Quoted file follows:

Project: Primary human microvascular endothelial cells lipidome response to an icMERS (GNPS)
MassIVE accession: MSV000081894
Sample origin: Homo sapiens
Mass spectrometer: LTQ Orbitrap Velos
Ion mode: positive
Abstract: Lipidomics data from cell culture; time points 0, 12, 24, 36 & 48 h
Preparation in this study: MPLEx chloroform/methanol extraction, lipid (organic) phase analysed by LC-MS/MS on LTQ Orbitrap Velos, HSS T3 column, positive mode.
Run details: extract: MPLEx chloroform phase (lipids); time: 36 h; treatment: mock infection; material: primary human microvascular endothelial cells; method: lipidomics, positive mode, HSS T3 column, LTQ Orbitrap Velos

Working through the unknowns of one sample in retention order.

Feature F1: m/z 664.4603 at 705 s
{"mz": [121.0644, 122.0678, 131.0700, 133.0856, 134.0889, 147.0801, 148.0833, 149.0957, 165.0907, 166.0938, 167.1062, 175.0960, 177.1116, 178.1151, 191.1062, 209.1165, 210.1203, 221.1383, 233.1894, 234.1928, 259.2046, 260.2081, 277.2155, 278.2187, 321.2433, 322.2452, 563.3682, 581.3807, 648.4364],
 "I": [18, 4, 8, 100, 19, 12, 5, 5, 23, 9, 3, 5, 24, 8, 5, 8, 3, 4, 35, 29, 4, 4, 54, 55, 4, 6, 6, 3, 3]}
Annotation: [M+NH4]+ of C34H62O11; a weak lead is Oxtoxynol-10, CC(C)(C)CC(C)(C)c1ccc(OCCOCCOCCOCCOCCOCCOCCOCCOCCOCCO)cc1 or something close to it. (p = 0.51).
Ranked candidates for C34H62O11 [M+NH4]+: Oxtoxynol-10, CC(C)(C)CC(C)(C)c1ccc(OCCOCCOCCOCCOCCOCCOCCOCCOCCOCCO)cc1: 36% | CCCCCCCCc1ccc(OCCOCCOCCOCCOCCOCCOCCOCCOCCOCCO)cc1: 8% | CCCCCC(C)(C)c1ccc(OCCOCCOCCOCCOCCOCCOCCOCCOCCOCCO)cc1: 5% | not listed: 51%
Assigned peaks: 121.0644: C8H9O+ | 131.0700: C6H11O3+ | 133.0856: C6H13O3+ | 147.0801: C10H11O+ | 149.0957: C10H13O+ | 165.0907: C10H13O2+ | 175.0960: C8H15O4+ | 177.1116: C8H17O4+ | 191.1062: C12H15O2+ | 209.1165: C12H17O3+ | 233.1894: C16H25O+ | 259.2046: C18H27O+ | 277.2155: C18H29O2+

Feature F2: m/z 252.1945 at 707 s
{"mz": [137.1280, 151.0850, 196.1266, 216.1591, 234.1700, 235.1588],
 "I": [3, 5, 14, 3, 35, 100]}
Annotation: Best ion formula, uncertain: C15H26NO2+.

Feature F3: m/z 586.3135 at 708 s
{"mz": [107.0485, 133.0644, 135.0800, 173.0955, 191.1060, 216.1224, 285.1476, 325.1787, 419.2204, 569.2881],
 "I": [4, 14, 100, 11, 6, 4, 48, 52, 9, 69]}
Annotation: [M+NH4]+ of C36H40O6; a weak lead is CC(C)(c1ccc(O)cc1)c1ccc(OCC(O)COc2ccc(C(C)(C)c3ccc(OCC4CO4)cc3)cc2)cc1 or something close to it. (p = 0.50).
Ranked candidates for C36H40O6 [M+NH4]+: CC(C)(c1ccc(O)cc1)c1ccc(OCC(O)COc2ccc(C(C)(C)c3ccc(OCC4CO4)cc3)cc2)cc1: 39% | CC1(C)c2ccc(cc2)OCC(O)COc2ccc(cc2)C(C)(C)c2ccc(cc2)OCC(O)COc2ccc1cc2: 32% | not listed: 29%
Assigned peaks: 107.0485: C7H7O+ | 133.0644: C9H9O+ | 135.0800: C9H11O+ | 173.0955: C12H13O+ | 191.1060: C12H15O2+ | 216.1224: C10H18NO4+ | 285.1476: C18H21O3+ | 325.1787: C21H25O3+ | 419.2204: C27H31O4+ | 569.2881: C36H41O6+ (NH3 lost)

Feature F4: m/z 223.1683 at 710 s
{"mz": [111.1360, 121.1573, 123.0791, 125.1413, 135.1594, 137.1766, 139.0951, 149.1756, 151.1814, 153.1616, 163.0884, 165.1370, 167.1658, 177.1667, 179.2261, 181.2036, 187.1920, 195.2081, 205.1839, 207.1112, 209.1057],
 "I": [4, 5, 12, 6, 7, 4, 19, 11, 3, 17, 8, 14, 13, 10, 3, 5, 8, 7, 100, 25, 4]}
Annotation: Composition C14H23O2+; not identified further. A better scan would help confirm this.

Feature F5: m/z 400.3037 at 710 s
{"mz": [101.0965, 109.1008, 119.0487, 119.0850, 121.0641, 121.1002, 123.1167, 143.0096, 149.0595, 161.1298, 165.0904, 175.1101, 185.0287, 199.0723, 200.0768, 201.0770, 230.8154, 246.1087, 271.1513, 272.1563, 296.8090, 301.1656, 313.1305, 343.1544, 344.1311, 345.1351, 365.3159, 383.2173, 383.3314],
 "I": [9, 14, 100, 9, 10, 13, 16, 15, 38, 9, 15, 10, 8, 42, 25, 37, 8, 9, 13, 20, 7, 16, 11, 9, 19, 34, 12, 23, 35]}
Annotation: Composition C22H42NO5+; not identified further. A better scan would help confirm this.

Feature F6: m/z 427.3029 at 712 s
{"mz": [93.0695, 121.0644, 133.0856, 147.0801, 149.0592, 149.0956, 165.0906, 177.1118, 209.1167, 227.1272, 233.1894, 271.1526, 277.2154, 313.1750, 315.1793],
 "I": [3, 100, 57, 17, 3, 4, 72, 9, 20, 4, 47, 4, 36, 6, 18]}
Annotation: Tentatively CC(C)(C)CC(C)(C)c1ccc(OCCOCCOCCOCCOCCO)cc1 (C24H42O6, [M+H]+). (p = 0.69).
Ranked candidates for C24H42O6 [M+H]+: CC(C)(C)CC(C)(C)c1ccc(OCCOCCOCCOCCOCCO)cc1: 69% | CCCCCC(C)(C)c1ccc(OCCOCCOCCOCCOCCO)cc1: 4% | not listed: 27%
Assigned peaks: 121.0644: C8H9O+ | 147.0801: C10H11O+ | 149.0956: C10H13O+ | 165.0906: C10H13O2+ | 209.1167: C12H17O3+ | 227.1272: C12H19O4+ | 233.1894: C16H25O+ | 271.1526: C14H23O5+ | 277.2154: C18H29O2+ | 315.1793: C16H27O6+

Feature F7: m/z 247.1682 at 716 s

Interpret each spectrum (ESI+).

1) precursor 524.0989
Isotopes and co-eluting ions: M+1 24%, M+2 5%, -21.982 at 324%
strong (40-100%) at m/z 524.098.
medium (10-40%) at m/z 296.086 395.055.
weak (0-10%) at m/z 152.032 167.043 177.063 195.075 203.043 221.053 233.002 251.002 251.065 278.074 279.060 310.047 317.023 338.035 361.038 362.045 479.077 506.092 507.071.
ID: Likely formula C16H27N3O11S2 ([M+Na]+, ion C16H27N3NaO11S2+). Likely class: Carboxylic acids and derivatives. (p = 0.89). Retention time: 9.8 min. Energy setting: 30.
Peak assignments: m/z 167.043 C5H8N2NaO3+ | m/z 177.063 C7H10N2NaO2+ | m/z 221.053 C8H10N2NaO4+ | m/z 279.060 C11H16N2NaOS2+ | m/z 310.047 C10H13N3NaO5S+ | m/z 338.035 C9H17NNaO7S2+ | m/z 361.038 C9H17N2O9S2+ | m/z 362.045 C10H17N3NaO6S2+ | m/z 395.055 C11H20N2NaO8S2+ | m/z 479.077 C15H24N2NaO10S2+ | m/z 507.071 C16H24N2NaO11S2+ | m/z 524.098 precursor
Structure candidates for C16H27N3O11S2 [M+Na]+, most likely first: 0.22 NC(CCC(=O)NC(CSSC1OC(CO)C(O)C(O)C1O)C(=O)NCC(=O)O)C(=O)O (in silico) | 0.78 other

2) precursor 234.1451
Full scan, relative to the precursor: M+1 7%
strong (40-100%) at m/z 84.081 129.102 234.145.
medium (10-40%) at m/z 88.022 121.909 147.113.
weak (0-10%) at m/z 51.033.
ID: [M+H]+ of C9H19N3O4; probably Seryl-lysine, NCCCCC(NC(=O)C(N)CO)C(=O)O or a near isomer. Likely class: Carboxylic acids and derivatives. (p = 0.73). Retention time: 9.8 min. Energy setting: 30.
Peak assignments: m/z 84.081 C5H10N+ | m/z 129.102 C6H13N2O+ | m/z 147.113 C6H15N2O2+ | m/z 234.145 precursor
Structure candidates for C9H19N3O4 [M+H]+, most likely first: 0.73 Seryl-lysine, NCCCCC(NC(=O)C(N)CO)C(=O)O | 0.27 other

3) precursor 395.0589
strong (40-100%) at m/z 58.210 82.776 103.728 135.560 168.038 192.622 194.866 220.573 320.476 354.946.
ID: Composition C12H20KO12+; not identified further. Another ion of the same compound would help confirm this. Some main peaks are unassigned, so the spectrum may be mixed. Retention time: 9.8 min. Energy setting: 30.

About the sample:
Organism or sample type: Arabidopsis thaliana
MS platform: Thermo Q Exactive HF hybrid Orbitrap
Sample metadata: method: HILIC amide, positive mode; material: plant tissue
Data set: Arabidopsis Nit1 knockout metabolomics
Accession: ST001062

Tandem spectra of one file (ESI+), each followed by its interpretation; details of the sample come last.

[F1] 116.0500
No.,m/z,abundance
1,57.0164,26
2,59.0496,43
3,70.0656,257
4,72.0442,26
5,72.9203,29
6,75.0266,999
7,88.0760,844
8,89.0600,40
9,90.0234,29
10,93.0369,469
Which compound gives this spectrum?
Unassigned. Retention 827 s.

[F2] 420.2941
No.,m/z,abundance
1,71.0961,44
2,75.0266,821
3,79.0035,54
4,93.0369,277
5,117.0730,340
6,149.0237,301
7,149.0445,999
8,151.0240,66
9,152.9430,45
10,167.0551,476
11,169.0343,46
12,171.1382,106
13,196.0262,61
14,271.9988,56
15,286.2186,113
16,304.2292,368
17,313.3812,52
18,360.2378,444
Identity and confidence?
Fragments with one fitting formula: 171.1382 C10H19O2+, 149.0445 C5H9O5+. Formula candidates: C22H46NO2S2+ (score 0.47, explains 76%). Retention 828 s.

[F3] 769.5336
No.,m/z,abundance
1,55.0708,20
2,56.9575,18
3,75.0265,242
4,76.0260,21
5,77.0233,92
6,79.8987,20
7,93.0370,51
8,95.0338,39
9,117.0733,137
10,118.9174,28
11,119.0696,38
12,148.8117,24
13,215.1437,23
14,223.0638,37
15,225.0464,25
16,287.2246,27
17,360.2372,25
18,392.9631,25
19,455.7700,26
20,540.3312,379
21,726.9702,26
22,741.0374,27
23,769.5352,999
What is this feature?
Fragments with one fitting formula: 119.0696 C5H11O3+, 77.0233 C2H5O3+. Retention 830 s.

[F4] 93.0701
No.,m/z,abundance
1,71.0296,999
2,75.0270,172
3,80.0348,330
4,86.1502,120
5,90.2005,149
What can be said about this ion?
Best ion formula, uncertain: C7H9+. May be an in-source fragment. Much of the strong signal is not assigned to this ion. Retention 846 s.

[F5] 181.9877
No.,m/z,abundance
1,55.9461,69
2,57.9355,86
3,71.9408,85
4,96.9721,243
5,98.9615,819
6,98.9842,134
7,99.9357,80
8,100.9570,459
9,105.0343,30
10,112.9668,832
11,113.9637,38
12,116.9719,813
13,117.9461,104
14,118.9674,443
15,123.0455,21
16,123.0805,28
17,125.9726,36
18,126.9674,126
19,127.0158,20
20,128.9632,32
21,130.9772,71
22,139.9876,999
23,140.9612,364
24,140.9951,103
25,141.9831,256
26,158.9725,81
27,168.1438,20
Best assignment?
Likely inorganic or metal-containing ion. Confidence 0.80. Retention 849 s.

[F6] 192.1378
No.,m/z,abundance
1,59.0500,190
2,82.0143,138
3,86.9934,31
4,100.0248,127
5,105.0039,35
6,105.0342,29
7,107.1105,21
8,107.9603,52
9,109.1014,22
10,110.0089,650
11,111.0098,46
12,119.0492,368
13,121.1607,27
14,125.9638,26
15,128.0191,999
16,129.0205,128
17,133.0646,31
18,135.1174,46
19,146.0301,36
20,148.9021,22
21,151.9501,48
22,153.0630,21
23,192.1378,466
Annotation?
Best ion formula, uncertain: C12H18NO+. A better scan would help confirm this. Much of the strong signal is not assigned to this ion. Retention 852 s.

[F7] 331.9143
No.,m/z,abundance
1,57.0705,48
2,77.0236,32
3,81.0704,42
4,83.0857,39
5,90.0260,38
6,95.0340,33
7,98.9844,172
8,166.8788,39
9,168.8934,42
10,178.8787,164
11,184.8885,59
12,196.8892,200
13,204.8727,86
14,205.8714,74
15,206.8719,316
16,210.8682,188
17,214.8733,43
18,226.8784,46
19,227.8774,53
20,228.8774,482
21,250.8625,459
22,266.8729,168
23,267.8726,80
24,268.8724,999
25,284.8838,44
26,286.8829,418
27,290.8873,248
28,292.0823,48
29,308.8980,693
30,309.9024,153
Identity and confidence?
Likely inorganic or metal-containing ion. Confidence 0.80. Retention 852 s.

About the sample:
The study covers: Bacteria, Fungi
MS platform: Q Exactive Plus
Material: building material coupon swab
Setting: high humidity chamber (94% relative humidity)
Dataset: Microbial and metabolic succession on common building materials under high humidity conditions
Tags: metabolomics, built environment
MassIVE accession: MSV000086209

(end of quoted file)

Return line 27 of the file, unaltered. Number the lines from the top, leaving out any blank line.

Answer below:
{"mz": [111.1360, 121.1573, 123.0791, 125.1413, 135.1594, 137.1766, 139.0951, 149.1756, 151.1814, 153.1616, 163.0884, 165.1370, 167.1658, 177.1667, 179.2261, 181.2036, 187.1920, 195.2081, 205.1839, 207.1112, 209.1057],